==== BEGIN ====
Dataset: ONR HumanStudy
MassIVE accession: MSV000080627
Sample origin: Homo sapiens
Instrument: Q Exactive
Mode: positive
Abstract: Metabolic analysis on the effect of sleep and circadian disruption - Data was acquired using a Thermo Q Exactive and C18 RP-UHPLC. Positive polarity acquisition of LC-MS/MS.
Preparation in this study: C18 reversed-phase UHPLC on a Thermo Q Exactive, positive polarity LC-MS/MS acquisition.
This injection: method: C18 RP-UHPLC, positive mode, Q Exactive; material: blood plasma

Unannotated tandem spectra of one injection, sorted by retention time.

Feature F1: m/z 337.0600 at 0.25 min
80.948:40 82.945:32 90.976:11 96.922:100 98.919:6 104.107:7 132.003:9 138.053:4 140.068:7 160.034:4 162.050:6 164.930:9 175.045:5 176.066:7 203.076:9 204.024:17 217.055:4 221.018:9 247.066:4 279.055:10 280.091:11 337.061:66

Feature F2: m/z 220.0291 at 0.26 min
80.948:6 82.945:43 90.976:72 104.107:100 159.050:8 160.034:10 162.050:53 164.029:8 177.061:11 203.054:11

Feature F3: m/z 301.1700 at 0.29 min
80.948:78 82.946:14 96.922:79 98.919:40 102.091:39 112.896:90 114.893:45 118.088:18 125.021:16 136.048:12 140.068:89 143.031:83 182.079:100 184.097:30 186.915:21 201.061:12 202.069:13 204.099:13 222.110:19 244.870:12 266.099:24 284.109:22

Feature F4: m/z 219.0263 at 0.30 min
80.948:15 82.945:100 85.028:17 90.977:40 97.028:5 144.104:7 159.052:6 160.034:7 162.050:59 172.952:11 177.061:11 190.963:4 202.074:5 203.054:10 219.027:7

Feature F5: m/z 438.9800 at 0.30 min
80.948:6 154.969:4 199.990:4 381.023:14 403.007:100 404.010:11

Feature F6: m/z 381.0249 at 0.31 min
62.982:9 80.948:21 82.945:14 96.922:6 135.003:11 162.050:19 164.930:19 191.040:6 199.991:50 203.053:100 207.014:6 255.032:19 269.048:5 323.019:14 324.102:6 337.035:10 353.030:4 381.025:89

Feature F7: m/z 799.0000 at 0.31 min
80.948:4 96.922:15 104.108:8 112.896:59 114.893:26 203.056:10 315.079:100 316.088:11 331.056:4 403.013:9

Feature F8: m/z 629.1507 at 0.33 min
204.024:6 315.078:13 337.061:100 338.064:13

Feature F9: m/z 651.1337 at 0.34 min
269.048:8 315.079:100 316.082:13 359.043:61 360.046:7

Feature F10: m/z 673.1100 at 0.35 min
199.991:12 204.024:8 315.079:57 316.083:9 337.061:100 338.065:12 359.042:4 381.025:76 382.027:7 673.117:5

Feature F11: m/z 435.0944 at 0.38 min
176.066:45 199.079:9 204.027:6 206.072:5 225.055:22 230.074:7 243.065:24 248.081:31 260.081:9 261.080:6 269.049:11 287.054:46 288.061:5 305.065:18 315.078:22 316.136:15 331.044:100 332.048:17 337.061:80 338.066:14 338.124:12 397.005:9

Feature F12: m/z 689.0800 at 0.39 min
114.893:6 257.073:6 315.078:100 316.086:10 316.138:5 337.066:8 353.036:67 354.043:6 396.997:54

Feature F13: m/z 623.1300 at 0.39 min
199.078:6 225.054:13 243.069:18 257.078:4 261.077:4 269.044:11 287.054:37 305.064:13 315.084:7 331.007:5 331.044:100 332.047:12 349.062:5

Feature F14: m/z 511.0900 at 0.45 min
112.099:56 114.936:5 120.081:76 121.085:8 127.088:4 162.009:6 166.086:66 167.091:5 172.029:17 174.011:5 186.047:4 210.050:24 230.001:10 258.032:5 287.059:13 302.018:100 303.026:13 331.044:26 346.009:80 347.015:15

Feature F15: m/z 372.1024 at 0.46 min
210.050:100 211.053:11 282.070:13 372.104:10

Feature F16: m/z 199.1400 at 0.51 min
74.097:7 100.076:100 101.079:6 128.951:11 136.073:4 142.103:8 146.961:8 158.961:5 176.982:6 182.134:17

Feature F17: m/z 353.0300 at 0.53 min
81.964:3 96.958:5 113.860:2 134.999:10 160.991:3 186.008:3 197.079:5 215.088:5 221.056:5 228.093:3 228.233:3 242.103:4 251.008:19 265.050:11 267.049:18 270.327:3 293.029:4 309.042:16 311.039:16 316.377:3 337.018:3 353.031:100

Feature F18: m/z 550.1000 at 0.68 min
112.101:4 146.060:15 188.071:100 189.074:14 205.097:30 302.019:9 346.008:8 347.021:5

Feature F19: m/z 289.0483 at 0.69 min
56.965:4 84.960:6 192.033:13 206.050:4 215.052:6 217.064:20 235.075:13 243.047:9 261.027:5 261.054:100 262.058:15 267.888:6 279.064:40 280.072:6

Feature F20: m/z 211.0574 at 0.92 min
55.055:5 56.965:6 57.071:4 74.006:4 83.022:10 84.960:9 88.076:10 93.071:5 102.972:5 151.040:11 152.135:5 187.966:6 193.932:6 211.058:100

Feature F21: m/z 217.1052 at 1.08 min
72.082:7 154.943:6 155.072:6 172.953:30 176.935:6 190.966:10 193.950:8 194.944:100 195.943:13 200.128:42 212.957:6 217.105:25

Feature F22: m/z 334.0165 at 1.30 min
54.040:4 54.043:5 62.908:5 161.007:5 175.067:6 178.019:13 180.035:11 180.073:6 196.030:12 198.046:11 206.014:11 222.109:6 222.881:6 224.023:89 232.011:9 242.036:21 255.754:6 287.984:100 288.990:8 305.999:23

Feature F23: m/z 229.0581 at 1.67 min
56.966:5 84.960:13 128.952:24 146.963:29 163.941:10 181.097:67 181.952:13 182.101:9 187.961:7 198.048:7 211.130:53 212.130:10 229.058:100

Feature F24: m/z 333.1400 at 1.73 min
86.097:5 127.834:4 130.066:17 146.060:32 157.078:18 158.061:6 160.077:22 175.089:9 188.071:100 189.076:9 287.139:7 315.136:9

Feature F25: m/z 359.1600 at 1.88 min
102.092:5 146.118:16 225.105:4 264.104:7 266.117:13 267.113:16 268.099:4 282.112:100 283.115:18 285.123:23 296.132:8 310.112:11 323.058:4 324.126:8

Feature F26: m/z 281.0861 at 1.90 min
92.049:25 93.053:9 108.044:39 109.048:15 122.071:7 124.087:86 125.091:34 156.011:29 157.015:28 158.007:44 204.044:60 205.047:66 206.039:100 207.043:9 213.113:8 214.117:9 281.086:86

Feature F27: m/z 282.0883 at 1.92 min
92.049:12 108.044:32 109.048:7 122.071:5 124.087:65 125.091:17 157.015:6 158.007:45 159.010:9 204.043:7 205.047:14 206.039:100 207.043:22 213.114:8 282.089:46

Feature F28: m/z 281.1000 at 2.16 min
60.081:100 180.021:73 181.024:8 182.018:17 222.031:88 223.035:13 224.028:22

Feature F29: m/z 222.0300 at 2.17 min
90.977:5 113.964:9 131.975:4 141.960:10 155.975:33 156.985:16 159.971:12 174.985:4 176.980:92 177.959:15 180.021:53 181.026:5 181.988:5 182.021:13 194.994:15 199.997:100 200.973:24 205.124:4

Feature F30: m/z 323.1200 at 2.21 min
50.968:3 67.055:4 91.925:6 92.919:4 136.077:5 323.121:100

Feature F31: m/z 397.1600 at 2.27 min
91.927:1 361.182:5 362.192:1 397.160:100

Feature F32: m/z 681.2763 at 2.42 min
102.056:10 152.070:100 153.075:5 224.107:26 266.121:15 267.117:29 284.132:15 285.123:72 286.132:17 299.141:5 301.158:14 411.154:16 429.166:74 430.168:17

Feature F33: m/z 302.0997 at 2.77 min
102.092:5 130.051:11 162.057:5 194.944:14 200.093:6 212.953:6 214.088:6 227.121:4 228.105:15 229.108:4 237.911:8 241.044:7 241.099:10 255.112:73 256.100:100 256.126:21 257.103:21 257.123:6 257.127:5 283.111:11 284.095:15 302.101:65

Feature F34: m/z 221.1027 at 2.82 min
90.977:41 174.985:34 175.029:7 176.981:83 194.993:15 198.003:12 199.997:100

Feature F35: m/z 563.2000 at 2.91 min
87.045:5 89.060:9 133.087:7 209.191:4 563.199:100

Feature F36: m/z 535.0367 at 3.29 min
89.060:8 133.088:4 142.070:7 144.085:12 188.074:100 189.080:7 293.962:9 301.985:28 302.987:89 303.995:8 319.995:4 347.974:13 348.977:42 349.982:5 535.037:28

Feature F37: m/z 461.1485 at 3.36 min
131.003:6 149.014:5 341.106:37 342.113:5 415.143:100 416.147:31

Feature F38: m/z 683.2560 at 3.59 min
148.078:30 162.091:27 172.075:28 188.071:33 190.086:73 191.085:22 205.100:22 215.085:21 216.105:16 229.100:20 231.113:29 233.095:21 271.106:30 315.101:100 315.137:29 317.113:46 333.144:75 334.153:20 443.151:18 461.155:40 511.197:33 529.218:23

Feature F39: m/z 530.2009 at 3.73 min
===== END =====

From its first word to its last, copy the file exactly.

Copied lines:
Dataset: ONR HumanStudy
MassIVE accession: MSV000080627
Sample origin: Homo sapiens
Instrument: Q Exactive
Mode: positive
Abstract: Metabolic analysis on the effect of sleep and circadian disruption - Data was acquired using a Thermo Q Exactive and C18 RP-UHPLC. Positive polarity acquisition of LC-MS/MS.
Preparation in this study: C18 reversed-phase UHPLC on a Thermo Q Exactive, positive polarity LC-MS/MS acquisition.
This injection: method: C18 RP-UHPLC, positive mode, Q Exactive; material: blood plasma

Unannotated tandem spectra of one injection, sorted by retention time.

Feature F1: m/z 337.0600 at 0.25 min
80.948:40 82.945:32 90.976:11 96.922:100 98.919:6 104.107:7 132.003:9 138.053:4 140.068:7 160.034:4 162.050:6 164.930:9 175.045:5 176.066:7 203.076:9 204.024:17 217.055:4 221.018:9 247.066:4 279.055:10 280.091:11 337.061:66

Feature F2: m/z 220.0291 at 0.26 min
80.948:6 82.945:43 90.976:72 104.107:100 159.050:8 160.034:10 162.050:53 164.029:8 177.061:11 203.054:11

Feature F3: m/z 301.1700 at 0.29 min
80.948:78 82.946:14 96.922:79 98.919:40 102.091:39 112.896:90 114.893:45 118.088:18 125.021:16 136.048:12 140.068:89 143.031:83 182.079:100 184.097:30 186.915:21 201.061:12 202.069:13 204.099:13 222.110:19 244.870:12 266.099:24 284.109:22

Feature F4: m/z 219.0263 at 0.30 min
80.948:15 82.945:100 85.028:17 90.977:40 97.028:5 144.104:7 159.052:6 160.034:7 162.050:59 172.952:11 177.061:11 190.963:4 202.074:5 203.054:10 219.027:7

Feature F5: m/z 438.9800 at 0.30 min
80.948:6 154.969:4 199.990:4 381.023:14 403.007:100 404.010:11

Feature F6: m/z 381.0249 at 0.31 min
62.982:9 80.948:21 82.945:14 96.922:6 135.003:11 162.050:19 164.930:19 191.040:6 199.991:50 203.053:100 207.014:6 255.032:19 269.048:5 323.019:14 324.102:6 337.035:10 353.030:4 381.025:89

Feature F7: m/z 799.0000 at 0.31 min
80.948:4 96.922:15 104.108:8 112.896:59 114.893:26 203.056:10 315.079:100 316.088:11 331.056:4 403.013:9

Feature F8: m/z 629.1507 at 0.33 min
204.024:6 315.078:13 337.061:100 338.064:13

Feature F9: m/z 651.1337 at 0.34 min
269.048:8 315.079:100 316.082:13 359.043:61 360.046:7

Feature F10: m/z 673.1100 at 0.35 min
199.991:12 204.024:8 315.079:57 316.083:9 337.061:100 338.065:12 359.042:4 381.025:76 382.027:7 673.117:5

Feature F11: m/z 435.0944 at 0.38 min
176.066:45 199.079:9 204.027:6 206.072:5 225.055:22 230.074:7 243.065:24 248.081:31 260.081:9 261.080:6 269.049:11 287.054:46 288.061:5 305.065:18 315.078:22 316.136:15 331.044:100 332.048:17 337.061:80 338.066:14 338.124:12 397.005:9

Feature F12: m/z 689.0800 at 0.39 min
114.893:6 257.073:6 315.078:100 316.086:10 316.138:5 337.066:8 353.036:67 354.043:6 396.997:54

Feature F13: m/z 623.1300 at 0.39 min
199.078:6 225.054:13 243.069:18 257.078:4 261.077:4 269.044:11 287.054:37 305.064:13 315.084:7 331.007:5 331.044:100 332.047:12 349.062:5

Feature F14: m/z 511.0900 at 0.45 min
112.099:56 114.936:5 120.081:76 121.085:8 127.088:4 162.009:6 166.086:66 167.091:5 172.029:17 174.011:5 186.047:4 210.050:24 230.001:10 258.032:5 287.059:13 302.018:100 303.026:13 331.044:26 346.009:80 347.015:15

Feature F15: m/z 372.1024 at 0.46 min
210.050:100 211.053:11 282.070:13 372.104:10

Feature F16: m/z 199.1400 at 0.51 min
74.097:7 100.076:100 101.079:6 128.951:11 136.073:4 142.103:8 146.961:8 158.961:5 176.982:6 182.134:17

Feature F17: m/z 353.0300 at 0.53 min
81.964:3 96.958:5 113.860:2 134.999:10 160.991:3 186.008:3 197.079:5 215.088:5 221.056:5 228.093:3 228.233:3 242.103:4 251.008:19 265.050:11 267.049:18 270.327:3 293.029:4 309.042:16 311.039:16 316.377:3 337.018:3 353.031:100

Feature F18: m/z 550.1000 at 0.68 min
112.101:4 146.060:15 188.071:100 189.074:14 205.097:30 302.019:9 346.008:8 347.021:5

Feature F19: m/z 289.0483 at 0.69 min
56.965:4 84.960:6 192.033:13 206.050:4 215.052:6 217.064:20 235.075:13 243.047:9 261.027:5 261.054:100 262.058:15 267.888:6 279.064:40 280.072:6

Feature F20: m/z 211.0574 at 0.92 min
55.055:5 56.965:6 57.071:4 74.006:4 83.022:10 84.960:9 88.076:10 93.071:5 102.972:5 151.040:11 152.135:5 187.966:6 193.932:6 211.058:100

Feature F21: m/z 217.1052 at 1.08 min
72.082:7 154.943:6 155.072:6 172.953:30 176.935:6 190.966:10 193.950:8 194.944:100 195.943:13 200.128:42 212.957:6 217.105:25

Feature F22: m/z 334.0165 at 1.30 min
54.040:4 54.043:5 62.908:5 161.007:5 175.067:6 178.019:13 180.035:11 180.073:6 196.030:12 198.046:11 206.014:11 222.109:6 222.881:6 224.023:89 232.011:9 242.036:21 255.754:6 287.984:100 288.990:8 305.999:23

Feature F23: m/z 229.0581 at 1.67 min
56.966:5 84.960:13 128.952:24 146.963:29 163.941:10 181.097:67 181.952:13 182.101:9 187.961:7 198.048:7 211.130:53 212.130:10 229.058:100

Feature F24: m/z 333.1400 at 1.73 min
86.097:5 127.834:4 130.066:17 146.060:32 157.078:18 158.061:6 160.077:22 175.089:9 188.071:100 189.076:9 287.139:7 315.136:9

Feature F25: m/z 359.1600 at 1.88 min
102.092:5 146.118:16 225.105:4 264.104:7 266.117:13 267.113:16 268.099:4 282.112:100 283.115:18 285.123:23 296.132:8 310.112:11 323.058:4 324.126:8

Feature F26: m/z 281.0861 at 1.90 min
92.049:25 93.053:9 108.044:39 109.048:15 122.071:7 124.087:86 125.091:34 156.011:29 157.015:28 158.007:44 204.044:60 205.047:66 206.039:100 207.043:9 213.113:8 214.117:9 281.086:86

Feature F27: m/z 282.0883 at 1.92 min
92.049:12 108.044:32 109.048:7 122.071:5 124.087:65 125.091:17 157.015:6 158.007:45 159.010:9 204.043:7 205.047:14 206.039:100 207.043:22 213.114:8 282.089:46

Feature F28: m/z 281.1000 at 2.16 min
60.081:100 180.021:73 181.024:8 182.018:17 222.031:88 223.035:13 224.028:22

Feature F29: m/z 222.0300 at 2.17 min
90.977:5 113.964:9 131.975:4 141.960:10 155.975:33 156.985:16 159.971:12 174.985:4 176.980:92 177.959:15 180.021:53 181.026:5 181.988:5 182.021:13 194.994:15 199.997:100 200.973:24 205.124:4

Feature F30: m/z 323.1200 at 2.21 min
50.968:3 67.055:4 91.925:6 92.919:4 136.077:5 323.121:100

Feature F31: m/z 397.1600 at 2.27 min
91.927:1 361.182:5 362.192:1 397.160:100

Feature F32: m/z 681.2763 at 2.42 min
102.056:10 152.070:100 153.075:5 224.107:26 266.121:15 267.117:29 284.132:15 285.123:72 286.132:17 299.141:5 301.158:14 411.154:16 429.166:74 430.168:17

Feature F33: m/z 302.0997 at 2.77 min
102.092:5 130.051:11 162.057:5 194.944:14 200.093:6 212.953:6 214.088:6 227.121:4 228.105:15 229.108:4 237.911:8 241.044:7 241.099:10 255.112:73 256.100:100 256.126:21 257.103:21 257.123:6 257.127:5 283.111:11 284.095:15 302.101:65

Feature F34: m/z 221.1027 at 2.82 min
90.977:41 174.985:34 175.029:7 176.981:83 194.993:15 198.003:12 199.997:100

Feature F35: m/z 563.2000 at 2.91 min
87.045:5 89.060:9 133.087:7 209.191:4 563.199:100

Feature F36: m/z 535.0367 at 3.29 min
89.060:8 133.088:4 142.070:7 144.085:12 188.074:100 189.080:7 293.962:9 301.985:28 302.987:89 303.995:8 319.995:4 347.974:13 348.977:42 349.982:5 535.037:28

Feature F37: m/z 461.1485 at 3.36 min
131.003:6 149.014:5 341.106:37 342.113:5 415.143:100 416.147:31

Feature F38: m/z 683.2560 at 3.59 min
148.078:30 162.091:27 172.075:28 188.071:33 190.086:73 191.085:22 205.100:22 215.085:21 216.105:16 229.100:20 231.113:29 233.095:21 271.106:30 315.101:100 315.137:29 317.113:46 333.144:75 334.153:20 443.151:18 461.155:40 511.197:33 529.218:23

Feature F39: m/z 530.2009 at 3.73 min